SCAN for Trouble: How to Avoid a Multi-Boat Crash

Photo: Maryland Natural Resources Police

John Page Williams is an award-winning boating writer and longtime Chesapeake Bay Magazine contributor. Here, he offers insight into the safe boating habits you can practice to help avoid an on-water collision.

Last Friday saw a spectacular boat collision on crowded waters near Thomas Point Light, south of Annapolis.  A 37’ fishing charter boat apparently collided with a 34’ sloop under sail.  Fortunately, amazingly, no one was seriously hurt. Social media lit up, of course, with much speculation about causes, which are under investigation and may not prove as obvious as they might appear.  Whatever the case, there are lessons to be learned for ALL of us who take to the Chesapeake in boats large and small.

First, consider the old saying, “There but for the Grace of God go I.” Anyone who says he or she hasn’t had a close scrape in a car or boat is not being truthful.  All of us have had momentary lapses of attention that led to narrow escapes. Those accidental lapses are, unfortunately, built into the human condition.  But we can minimize those mistakes by learning from accidents like this one.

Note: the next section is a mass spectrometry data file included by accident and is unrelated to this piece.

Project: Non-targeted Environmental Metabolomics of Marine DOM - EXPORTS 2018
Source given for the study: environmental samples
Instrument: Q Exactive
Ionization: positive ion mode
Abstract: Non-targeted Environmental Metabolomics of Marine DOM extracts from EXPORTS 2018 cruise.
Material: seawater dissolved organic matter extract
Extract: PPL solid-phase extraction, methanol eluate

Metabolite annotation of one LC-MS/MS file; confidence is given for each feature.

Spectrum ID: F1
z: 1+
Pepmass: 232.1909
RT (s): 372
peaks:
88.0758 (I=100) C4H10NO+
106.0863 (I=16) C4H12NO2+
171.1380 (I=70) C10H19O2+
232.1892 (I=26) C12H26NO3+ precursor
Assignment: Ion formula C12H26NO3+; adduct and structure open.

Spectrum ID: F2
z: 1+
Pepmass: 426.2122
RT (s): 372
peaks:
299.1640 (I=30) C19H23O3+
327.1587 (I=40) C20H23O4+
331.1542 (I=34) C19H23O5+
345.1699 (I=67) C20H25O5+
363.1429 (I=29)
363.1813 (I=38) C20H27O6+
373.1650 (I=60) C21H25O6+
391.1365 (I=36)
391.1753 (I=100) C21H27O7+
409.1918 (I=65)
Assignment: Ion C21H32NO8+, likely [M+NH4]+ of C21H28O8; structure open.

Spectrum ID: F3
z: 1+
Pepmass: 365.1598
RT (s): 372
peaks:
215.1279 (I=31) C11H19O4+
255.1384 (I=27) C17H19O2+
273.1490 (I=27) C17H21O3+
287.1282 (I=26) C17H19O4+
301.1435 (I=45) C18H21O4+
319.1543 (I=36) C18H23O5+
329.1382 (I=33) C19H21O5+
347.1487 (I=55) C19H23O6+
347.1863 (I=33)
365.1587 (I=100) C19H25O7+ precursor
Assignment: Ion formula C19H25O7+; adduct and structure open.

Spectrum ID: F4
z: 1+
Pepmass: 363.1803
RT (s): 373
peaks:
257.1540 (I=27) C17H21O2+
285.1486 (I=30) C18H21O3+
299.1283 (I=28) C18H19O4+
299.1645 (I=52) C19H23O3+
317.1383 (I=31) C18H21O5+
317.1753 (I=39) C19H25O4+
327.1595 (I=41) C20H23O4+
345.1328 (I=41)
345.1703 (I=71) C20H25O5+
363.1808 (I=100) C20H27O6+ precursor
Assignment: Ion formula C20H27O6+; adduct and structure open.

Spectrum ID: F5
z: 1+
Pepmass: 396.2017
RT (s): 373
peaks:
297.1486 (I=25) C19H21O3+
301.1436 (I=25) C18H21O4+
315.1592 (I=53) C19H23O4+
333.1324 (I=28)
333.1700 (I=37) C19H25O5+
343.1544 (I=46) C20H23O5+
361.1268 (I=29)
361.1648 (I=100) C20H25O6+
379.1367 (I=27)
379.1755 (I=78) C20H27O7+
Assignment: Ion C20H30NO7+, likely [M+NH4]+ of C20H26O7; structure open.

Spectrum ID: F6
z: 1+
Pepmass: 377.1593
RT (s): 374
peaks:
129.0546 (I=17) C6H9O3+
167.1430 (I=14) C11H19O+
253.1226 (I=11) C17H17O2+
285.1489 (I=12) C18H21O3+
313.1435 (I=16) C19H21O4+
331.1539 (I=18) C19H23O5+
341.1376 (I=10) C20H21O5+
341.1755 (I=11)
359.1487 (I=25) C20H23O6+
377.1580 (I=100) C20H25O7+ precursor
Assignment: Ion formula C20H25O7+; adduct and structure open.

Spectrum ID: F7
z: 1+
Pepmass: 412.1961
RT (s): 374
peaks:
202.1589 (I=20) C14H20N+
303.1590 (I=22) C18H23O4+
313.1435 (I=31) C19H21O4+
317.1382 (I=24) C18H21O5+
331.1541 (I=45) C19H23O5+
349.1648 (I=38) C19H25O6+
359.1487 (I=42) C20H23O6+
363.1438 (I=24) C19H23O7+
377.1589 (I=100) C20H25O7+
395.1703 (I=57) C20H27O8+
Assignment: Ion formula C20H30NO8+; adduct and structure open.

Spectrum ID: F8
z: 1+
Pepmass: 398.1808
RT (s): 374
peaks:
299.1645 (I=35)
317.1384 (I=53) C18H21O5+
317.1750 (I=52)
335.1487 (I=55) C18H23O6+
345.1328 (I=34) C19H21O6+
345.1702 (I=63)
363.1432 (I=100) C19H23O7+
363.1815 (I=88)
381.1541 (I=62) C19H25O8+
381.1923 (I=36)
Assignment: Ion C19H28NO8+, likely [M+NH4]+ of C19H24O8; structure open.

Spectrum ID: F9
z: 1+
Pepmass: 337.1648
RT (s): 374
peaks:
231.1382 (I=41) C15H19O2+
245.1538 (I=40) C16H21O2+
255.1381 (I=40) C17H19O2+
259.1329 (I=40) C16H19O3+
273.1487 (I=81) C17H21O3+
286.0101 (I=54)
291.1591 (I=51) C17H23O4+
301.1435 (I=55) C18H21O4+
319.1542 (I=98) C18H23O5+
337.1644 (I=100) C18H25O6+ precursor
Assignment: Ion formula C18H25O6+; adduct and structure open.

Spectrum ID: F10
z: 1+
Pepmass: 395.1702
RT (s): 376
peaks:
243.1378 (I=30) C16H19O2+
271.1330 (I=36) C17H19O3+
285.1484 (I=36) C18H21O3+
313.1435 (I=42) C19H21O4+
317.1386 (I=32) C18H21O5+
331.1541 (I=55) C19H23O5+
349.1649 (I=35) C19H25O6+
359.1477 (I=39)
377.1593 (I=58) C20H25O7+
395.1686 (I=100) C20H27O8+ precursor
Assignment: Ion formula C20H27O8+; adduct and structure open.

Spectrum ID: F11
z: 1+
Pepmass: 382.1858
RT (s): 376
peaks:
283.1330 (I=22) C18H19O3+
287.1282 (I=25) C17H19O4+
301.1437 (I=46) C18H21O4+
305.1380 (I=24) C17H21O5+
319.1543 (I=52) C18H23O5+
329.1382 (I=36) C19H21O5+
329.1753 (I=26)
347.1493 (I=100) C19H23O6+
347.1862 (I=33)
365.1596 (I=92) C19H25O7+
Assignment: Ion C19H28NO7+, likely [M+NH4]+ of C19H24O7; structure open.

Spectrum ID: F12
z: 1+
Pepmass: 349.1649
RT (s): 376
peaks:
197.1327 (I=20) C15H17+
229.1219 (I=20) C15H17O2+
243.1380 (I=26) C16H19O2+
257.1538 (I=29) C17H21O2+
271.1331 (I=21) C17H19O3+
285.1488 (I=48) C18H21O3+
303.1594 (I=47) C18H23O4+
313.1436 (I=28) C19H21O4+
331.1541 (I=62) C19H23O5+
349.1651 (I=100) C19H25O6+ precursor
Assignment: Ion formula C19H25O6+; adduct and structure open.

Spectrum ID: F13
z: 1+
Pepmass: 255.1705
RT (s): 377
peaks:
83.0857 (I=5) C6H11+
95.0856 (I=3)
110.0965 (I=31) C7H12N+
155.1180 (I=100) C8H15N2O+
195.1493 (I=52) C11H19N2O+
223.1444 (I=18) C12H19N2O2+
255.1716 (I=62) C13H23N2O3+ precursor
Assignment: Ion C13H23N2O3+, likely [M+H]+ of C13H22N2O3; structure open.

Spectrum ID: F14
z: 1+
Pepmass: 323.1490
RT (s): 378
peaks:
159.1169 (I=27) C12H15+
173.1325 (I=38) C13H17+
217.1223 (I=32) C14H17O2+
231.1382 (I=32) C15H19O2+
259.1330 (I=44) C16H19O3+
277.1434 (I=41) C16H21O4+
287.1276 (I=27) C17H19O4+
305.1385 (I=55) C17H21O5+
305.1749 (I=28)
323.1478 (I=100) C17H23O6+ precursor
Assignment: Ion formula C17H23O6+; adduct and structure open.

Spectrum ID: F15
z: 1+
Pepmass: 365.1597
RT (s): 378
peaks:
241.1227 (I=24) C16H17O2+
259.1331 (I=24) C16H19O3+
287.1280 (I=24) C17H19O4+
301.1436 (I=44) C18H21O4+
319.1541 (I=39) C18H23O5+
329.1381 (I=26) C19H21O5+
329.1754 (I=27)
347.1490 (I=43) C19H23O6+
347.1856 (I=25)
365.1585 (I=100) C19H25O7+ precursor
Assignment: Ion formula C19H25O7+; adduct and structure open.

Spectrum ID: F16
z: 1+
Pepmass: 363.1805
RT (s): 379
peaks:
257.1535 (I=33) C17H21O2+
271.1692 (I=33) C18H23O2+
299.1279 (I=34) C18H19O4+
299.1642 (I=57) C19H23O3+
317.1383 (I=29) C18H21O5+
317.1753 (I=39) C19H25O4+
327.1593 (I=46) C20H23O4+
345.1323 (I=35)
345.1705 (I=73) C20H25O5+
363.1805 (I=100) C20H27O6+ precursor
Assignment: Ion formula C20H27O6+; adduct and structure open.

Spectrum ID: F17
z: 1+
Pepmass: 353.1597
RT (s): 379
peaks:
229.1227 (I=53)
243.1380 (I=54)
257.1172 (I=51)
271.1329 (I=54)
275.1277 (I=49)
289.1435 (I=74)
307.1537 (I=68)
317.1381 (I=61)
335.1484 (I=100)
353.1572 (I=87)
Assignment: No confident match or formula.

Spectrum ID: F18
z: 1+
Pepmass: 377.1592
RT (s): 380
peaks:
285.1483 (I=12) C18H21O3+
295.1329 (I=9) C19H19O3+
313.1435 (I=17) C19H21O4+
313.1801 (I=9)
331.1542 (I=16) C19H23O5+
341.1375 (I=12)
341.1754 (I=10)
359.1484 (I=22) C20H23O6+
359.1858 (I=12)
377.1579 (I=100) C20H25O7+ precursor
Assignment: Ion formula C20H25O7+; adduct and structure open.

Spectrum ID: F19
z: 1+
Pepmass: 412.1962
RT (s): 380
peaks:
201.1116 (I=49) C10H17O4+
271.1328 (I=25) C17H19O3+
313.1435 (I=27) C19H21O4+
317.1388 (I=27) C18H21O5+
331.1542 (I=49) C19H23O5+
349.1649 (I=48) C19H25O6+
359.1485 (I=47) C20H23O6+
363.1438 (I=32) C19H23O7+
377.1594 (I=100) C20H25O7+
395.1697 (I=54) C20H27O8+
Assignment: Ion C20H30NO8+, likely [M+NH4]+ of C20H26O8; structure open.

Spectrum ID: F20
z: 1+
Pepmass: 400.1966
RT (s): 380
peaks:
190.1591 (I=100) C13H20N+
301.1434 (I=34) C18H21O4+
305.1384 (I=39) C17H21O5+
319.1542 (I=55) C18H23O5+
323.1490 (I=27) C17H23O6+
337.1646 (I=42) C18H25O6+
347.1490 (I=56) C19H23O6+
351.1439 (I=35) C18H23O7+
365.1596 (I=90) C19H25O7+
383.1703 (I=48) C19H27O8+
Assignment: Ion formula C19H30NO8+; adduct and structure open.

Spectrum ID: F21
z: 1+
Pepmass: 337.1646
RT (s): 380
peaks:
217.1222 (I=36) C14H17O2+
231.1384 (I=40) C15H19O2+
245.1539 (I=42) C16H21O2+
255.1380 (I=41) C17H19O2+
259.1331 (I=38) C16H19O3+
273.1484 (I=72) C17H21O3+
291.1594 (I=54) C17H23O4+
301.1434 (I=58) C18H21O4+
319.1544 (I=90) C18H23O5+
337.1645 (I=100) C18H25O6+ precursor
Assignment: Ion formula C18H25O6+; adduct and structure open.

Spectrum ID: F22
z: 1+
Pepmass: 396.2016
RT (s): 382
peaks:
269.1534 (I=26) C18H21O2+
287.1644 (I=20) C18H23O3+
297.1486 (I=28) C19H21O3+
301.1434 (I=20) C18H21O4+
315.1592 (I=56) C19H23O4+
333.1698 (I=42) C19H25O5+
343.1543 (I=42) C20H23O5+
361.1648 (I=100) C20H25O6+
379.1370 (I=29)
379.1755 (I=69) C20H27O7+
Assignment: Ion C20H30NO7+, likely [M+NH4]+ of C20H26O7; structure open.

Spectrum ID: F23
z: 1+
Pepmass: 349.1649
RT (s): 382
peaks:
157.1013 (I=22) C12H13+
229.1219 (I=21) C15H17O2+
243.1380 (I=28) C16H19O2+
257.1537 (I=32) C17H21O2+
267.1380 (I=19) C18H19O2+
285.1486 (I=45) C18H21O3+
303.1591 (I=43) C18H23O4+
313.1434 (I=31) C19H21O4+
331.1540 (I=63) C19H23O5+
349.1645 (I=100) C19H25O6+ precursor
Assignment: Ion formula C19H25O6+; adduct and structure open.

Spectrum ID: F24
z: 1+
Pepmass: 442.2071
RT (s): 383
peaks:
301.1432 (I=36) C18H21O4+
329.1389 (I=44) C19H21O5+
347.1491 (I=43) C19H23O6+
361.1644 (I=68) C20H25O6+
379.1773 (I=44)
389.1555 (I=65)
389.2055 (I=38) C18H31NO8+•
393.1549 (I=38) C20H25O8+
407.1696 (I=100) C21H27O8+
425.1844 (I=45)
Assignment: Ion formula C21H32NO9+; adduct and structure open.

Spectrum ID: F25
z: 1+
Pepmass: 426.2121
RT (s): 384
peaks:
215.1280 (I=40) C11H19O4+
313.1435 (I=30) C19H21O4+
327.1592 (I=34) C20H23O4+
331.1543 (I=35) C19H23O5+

The photo reminded me of a safety exercise taken last year with the BoatUS Foundation and the National Safe Boating Council called SCAN: Search, Concentrate, Analyze, Negotiate.  It’s a simple system to anticipate problems while piloting a boat, any boat, anywhere, any time.  Here’s a summary from the Council:

Search the area all around your craft. This is a 360-degree examination of everything on the water around your boat. Distances away will close or open depending on your speed or the speed of the observed boat or object. The faster you are operating, the farther out you will need to search.  Note: Since boats to starboard have the right-of-way, begin your search 120 degrees to that side and swing your eyes carefully forward, ahead, and to port.  Repeat. And repeat…

Concentrate on what you are seeing with your eyes and on your electronics. Is it a boat? What type? What is it doing? What is its relative speed? Is it a stationary object? Drifting or anchored? These are questions you must consider while you look at the various observed boats or objects.

Analyze what you are watching. Is it closing in on your position or going away from you? Remember, if the object you are observing is at a constant bearing with decreasing range (you are getting closer to it and its relative position to you is not changing), it is on a collision course.

Negotiate What are you going to do? Slow down, turn away from the boat or object, and head in a different direction? Remember the Navigation Rules. Know the proper action to take while meeting head-on, crossing or overtaking another boat. Make your adjustments obvious.

Sound simple?  Common-sense? You bet!  And it’s effective. Try it.  Now.  There’s lots of great Bay boating left for us in 2018.  Make sure your social media posts are happy ones.

Want to know more about SCAN?  Check these two links: